JpGU-AGU Joint Meeting 2017

Presentation information

[EJ] Poster

A (Atmospheric and Hydrospheric Sciences) » A-HW Hydrology & Water Environment

[A-HW35] [EJ] Isotope Hydrology 2017

Sat. May 20, 2017 3:30 PM - 5:00 PM Poster Hall (International Exhibition Hall HALL7)

convener:Masaya Yasuhara(Rissho Univ.), Kohei Kazahaya(Geological Survey of Japan, AIST), Kazuyoshi Asai(Geo Science Laboratory), Shinji Ohsawa(Institute for Geothermal Sciences, Graduate School of Science, Kyoto University)

[AHW35-P09] Anomalous changes in groundwater and hot spring water after the 2016 Kumamoto earthquake

★Invited papers

*Tsutomu Sato1, Hiroshi A Takahashi1, Kuniyo Kawabata2, Masaaki Takahashi1, Yuki Tosaki1, Akinobu Miyakoshi1, Akihiko Inamura1, Hiroko Handa1, Norio Matsumoto1, Kohei Kazahaya1 (1.Geological Survey of Japan, AIST, 2.Kagoshima University)

Keywords:The 2016 Kumamoto earthquake, groundwater, flow rate, nitrate ion, crustal strain changes, hot spring

We have investigated the groundwater at the 8 springs (A-H in Fig.1) to clarify the changes associated with the 2016 Kumamoto earthquake. We also conducted inquiring survey at the 21 hot springs and investigated spring water newly generated in Aso area (J in Fig.1).
Six of the eight springs (A-D, G, H) were the places where the measurement of flow rate and sampling was done from 6th to 10th March 2016 one month before the earthquake. The same survey was carried out in 2014 for the remaining two springs (E, F) as well. Such pre-earthquake survey revealed the changes in flow rate and major chemical concentration due to the 2016 Kumamoto earthquake.
The flow rate increased more than twice that of before the earthquake at the three springs (A-C) and decreased less than half at the two springs (G, H) (Fig.2). At the other springs (D-F), changes of the flow rate was less than 30 %. The former five springs are located within 7 km form the Futagawa and Hinagu faults that caused the 2016 Kumamoto earthquake.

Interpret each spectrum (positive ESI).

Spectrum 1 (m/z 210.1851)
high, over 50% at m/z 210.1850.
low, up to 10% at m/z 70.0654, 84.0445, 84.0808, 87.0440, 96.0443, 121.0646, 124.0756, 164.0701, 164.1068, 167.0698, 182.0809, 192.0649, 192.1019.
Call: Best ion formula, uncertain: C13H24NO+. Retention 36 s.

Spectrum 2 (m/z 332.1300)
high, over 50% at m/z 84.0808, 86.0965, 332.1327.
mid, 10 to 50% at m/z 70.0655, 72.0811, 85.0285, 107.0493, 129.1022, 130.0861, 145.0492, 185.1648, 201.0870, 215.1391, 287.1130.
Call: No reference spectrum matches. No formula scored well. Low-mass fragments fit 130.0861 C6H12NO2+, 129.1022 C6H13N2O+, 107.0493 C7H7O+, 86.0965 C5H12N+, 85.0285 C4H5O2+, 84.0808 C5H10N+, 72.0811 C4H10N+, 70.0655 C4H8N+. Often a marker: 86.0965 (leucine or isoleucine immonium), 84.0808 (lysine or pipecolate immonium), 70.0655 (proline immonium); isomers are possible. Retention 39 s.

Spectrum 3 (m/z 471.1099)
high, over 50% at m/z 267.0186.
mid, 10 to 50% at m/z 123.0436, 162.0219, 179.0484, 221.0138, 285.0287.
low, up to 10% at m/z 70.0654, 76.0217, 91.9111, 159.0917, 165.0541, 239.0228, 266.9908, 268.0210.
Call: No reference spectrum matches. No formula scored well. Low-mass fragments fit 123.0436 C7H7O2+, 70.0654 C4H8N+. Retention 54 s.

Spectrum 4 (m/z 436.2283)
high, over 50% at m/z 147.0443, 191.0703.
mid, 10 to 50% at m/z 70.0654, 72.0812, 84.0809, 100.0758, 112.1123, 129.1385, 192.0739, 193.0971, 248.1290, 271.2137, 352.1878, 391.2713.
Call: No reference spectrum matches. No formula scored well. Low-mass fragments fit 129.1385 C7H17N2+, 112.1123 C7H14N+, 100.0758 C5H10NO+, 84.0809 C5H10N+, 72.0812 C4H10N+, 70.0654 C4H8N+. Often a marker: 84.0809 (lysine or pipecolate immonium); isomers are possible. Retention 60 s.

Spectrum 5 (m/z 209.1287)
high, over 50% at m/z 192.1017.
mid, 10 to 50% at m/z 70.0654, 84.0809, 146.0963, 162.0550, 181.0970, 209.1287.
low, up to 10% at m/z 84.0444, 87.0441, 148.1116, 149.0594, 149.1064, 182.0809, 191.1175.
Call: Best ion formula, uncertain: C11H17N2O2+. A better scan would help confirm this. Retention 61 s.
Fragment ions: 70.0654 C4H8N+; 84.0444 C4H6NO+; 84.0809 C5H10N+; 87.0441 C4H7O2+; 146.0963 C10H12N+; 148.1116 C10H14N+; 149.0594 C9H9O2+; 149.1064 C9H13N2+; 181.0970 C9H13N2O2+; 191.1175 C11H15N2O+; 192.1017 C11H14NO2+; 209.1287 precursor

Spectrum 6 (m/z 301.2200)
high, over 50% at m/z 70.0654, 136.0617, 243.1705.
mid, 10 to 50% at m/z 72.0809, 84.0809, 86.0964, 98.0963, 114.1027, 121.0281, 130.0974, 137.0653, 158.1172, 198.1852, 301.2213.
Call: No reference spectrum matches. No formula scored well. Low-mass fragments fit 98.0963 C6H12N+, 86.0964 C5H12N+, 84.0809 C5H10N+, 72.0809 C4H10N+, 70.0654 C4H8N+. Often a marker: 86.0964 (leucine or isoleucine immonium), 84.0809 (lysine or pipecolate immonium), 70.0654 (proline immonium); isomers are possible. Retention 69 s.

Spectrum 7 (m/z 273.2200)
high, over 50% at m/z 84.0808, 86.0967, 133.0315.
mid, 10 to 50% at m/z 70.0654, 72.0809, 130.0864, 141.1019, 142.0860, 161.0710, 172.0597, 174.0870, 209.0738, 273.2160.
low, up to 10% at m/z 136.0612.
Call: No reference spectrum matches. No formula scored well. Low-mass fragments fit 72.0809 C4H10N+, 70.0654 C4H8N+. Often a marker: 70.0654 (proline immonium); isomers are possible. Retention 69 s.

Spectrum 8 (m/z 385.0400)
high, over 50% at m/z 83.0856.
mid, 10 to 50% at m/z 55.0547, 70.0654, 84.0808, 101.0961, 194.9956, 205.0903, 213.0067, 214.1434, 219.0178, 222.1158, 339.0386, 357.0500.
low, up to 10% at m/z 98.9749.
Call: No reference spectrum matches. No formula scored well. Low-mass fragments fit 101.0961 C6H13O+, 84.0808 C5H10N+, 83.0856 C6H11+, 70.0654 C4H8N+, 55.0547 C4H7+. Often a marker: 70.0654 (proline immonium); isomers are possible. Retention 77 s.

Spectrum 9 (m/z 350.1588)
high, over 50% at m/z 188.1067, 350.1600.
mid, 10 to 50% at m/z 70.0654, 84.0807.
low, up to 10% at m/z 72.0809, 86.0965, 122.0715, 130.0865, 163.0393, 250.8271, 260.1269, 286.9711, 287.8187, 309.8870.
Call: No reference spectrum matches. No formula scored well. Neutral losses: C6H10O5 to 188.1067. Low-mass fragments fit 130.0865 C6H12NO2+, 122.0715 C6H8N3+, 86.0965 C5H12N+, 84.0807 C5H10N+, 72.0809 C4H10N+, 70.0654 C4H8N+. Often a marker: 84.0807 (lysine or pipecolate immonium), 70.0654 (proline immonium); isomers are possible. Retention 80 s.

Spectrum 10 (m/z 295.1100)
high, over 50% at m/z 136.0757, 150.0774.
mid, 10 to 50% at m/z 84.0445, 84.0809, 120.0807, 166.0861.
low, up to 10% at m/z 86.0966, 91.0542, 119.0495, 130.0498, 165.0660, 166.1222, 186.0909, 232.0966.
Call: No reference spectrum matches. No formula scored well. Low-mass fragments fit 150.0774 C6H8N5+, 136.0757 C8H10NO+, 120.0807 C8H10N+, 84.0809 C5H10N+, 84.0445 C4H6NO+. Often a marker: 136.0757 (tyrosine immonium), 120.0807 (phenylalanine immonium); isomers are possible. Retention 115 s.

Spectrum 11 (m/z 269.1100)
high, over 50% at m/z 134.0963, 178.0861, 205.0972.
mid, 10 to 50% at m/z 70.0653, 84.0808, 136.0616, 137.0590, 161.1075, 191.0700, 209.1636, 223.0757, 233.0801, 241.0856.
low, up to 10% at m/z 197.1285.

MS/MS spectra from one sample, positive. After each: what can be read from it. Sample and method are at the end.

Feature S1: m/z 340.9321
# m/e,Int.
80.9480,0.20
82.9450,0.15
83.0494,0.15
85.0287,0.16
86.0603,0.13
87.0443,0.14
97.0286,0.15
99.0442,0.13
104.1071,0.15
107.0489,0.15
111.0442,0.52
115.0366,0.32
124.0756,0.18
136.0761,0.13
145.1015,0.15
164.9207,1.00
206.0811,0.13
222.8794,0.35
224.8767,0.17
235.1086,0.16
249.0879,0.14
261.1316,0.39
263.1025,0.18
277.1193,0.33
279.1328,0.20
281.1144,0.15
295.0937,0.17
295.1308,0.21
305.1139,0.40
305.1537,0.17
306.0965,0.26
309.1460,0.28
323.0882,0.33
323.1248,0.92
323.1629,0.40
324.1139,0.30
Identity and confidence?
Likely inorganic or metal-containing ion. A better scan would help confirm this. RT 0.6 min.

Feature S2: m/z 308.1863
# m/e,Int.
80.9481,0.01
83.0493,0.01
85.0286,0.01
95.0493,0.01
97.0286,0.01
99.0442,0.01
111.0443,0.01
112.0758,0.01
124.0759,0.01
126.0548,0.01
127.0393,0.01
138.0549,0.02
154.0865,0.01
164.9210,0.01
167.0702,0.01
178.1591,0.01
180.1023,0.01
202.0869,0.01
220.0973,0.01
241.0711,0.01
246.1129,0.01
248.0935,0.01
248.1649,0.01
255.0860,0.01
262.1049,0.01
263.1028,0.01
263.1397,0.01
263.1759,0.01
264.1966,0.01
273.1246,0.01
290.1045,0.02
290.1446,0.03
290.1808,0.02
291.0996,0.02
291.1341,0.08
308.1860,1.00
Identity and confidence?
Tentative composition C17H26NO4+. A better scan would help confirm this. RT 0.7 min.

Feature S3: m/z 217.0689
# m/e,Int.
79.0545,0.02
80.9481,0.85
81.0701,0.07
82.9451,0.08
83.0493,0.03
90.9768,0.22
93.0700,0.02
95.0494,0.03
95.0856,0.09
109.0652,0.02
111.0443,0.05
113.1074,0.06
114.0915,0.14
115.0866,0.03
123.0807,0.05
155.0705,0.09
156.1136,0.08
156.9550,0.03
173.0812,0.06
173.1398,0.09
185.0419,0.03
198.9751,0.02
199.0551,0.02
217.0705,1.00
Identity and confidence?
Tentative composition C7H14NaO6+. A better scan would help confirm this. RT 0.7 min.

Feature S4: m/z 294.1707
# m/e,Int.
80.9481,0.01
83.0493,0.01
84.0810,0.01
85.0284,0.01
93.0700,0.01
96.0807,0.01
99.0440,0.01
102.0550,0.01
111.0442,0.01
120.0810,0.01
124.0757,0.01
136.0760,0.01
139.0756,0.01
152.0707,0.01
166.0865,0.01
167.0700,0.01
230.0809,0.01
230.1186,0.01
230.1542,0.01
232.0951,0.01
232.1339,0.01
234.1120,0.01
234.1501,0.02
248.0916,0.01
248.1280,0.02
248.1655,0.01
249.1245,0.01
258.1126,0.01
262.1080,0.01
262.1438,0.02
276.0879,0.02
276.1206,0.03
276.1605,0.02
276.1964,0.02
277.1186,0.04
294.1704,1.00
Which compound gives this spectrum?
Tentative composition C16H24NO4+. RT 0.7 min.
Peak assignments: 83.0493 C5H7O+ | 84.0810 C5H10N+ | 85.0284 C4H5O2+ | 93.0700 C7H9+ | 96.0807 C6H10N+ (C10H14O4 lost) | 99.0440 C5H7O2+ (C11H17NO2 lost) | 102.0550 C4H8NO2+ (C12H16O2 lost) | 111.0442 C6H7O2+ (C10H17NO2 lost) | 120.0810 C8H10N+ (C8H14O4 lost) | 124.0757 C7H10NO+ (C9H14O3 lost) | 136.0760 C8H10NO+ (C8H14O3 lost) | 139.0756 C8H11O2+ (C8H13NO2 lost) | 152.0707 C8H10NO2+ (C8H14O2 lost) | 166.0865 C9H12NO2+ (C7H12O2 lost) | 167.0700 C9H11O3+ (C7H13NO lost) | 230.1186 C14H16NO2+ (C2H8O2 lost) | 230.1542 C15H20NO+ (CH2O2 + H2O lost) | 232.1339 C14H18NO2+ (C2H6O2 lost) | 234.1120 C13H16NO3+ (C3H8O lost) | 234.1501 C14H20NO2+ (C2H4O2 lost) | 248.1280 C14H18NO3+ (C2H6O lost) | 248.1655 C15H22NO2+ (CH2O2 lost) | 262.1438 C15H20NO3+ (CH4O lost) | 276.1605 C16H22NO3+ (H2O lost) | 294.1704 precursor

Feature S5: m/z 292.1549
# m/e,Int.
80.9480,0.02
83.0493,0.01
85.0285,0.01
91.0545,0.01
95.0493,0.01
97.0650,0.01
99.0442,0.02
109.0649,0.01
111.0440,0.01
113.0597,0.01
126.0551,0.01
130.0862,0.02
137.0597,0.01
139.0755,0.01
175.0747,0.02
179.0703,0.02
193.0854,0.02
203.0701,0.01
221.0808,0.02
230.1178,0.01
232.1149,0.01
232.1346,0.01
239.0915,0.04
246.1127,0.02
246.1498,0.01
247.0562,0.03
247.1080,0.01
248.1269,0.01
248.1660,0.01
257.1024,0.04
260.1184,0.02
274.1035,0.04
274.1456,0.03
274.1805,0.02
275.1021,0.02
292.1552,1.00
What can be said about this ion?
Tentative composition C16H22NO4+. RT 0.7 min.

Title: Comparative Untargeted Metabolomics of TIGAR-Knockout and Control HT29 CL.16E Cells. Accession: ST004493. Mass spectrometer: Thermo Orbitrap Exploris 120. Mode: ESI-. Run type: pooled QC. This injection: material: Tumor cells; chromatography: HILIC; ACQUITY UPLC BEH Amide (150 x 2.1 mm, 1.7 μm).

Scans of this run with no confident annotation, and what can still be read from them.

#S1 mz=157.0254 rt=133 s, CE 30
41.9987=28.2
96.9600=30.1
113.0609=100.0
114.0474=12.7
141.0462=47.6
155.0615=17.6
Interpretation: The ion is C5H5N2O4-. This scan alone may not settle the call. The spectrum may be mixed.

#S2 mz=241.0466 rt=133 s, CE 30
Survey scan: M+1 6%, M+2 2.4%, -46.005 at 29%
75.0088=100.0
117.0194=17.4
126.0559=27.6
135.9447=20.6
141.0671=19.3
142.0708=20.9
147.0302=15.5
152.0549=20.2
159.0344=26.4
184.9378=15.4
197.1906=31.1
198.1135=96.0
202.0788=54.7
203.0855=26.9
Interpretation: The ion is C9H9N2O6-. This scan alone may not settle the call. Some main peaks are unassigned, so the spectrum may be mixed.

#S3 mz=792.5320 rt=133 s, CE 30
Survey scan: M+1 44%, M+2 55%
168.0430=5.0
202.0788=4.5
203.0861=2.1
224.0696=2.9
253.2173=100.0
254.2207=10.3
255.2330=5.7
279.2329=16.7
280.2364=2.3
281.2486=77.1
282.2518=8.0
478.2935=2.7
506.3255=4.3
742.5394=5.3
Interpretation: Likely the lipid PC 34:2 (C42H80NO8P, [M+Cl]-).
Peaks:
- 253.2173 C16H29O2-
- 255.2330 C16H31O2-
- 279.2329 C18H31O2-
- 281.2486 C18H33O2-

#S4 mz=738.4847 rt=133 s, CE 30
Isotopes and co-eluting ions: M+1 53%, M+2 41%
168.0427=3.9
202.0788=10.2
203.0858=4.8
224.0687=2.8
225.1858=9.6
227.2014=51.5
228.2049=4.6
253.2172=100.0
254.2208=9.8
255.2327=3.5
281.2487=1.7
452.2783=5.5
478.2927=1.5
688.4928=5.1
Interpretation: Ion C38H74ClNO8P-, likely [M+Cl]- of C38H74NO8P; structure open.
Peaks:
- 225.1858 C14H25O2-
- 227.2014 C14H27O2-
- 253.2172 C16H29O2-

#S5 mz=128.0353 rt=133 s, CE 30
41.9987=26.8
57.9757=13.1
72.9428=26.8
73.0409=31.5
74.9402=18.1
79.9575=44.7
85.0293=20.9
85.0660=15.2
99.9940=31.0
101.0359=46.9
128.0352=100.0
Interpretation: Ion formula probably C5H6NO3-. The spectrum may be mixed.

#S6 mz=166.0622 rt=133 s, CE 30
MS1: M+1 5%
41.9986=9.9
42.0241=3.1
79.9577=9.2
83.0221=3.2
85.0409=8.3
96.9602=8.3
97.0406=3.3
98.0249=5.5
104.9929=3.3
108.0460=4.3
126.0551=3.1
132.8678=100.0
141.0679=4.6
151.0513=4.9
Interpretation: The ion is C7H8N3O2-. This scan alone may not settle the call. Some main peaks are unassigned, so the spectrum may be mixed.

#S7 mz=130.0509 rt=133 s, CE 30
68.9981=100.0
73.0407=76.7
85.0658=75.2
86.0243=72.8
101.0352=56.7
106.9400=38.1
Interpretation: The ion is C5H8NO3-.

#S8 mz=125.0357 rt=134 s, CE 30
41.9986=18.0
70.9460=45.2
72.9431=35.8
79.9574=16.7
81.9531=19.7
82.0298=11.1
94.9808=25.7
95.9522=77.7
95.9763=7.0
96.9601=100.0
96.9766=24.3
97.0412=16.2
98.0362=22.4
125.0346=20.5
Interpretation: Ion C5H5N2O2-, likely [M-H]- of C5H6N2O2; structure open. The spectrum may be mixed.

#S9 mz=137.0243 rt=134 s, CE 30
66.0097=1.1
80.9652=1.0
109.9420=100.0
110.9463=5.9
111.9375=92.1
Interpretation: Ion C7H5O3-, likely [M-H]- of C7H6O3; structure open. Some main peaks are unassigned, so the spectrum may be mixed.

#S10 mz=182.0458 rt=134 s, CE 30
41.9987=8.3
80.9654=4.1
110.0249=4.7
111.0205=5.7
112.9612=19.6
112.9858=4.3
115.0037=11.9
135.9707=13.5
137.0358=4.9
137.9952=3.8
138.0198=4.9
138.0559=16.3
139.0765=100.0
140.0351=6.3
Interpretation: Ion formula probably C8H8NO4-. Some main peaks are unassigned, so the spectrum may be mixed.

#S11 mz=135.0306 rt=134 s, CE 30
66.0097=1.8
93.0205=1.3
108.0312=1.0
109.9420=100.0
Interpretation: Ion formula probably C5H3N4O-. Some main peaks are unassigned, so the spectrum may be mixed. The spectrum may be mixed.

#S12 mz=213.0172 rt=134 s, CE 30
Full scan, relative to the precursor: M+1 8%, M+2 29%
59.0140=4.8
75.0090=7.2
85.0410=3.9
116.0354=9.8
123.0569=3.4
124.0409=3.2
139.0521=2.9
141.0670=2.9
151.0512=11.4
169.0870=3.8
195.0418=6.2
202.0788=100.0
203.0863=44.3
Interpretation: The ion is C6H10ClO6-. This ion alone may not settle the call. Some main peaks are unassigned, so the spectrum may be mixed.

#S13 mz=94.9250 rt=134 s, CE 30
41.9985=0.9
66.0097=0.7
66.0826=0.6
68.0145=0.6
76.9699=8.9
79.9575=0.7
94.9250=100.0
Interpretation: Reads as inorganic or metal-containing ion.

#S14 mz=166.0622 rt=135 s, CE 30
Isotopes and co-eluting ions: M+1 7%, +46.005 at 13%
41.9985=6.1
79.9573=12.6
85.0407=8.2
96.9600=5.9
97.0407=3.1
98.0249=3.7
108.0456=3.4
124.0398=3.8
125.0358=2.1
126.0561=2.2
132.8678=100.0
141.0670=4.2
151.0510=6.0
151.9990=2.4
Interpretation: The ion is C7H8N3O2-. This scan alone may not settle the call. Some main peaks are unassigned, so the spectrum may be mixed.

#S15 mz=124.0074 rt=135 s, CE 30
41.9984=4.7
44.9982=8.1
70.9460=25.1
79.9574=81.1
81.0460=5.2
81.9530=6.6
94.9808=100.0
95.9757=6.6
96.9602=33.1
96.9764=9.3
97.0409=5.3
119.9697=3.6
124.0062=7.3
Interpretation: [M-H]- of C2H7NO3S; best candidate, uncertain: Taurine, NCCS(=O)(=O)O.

To compare the flow rate changes and crustal deformation which might occur at the time of earthquake, we calculated the crustal strain changes based on the fault model by Geospatial Information Authority of Japan (2016) using MICAP-G (Okada, 1992, Naito and Yoshikawa, 1999). Spatial distributions of the flow rate changes and the crustal strain changes did not show a clear relationship (Fig.1).
As for the major chemical composition, there were clear changes only in the nitrate ion concentration (Fig.3). The pattern of change was the same for the all springs as follows. The nitrate ion concentration peaked in May 2016 and decreased until September 2016 than before the earthquake.
As the result of our inquiring survey at the hot spring facilities, it became obvious that there were hot spring wells and areas where self-discharge occurred or the amount of self-discharge was markedly increased. A good relationship in the spatial distribution between the changes and the calculated crustal strain changes was found.

Geospatial Information Authority of Japan (2016) Rep. Coord. Comit. Earthq. Predict. Japan, 96, 557-589.
Okada (1992) Bull. Seism. Soc. AM., 82, 1018-1040.
Naito and Yoshikawa (1999) J. Seis. Soc. Japan, 2nd ver., 52, 101-103.

Fig.1 Spatial distribution of the flow rate changes of the springs in relation to the 2016 Kumamoto earthquake
Fig.2 Relative changes of flow rate of the springs
Fig.3 Relative changes of nitrate ion concentration of the springs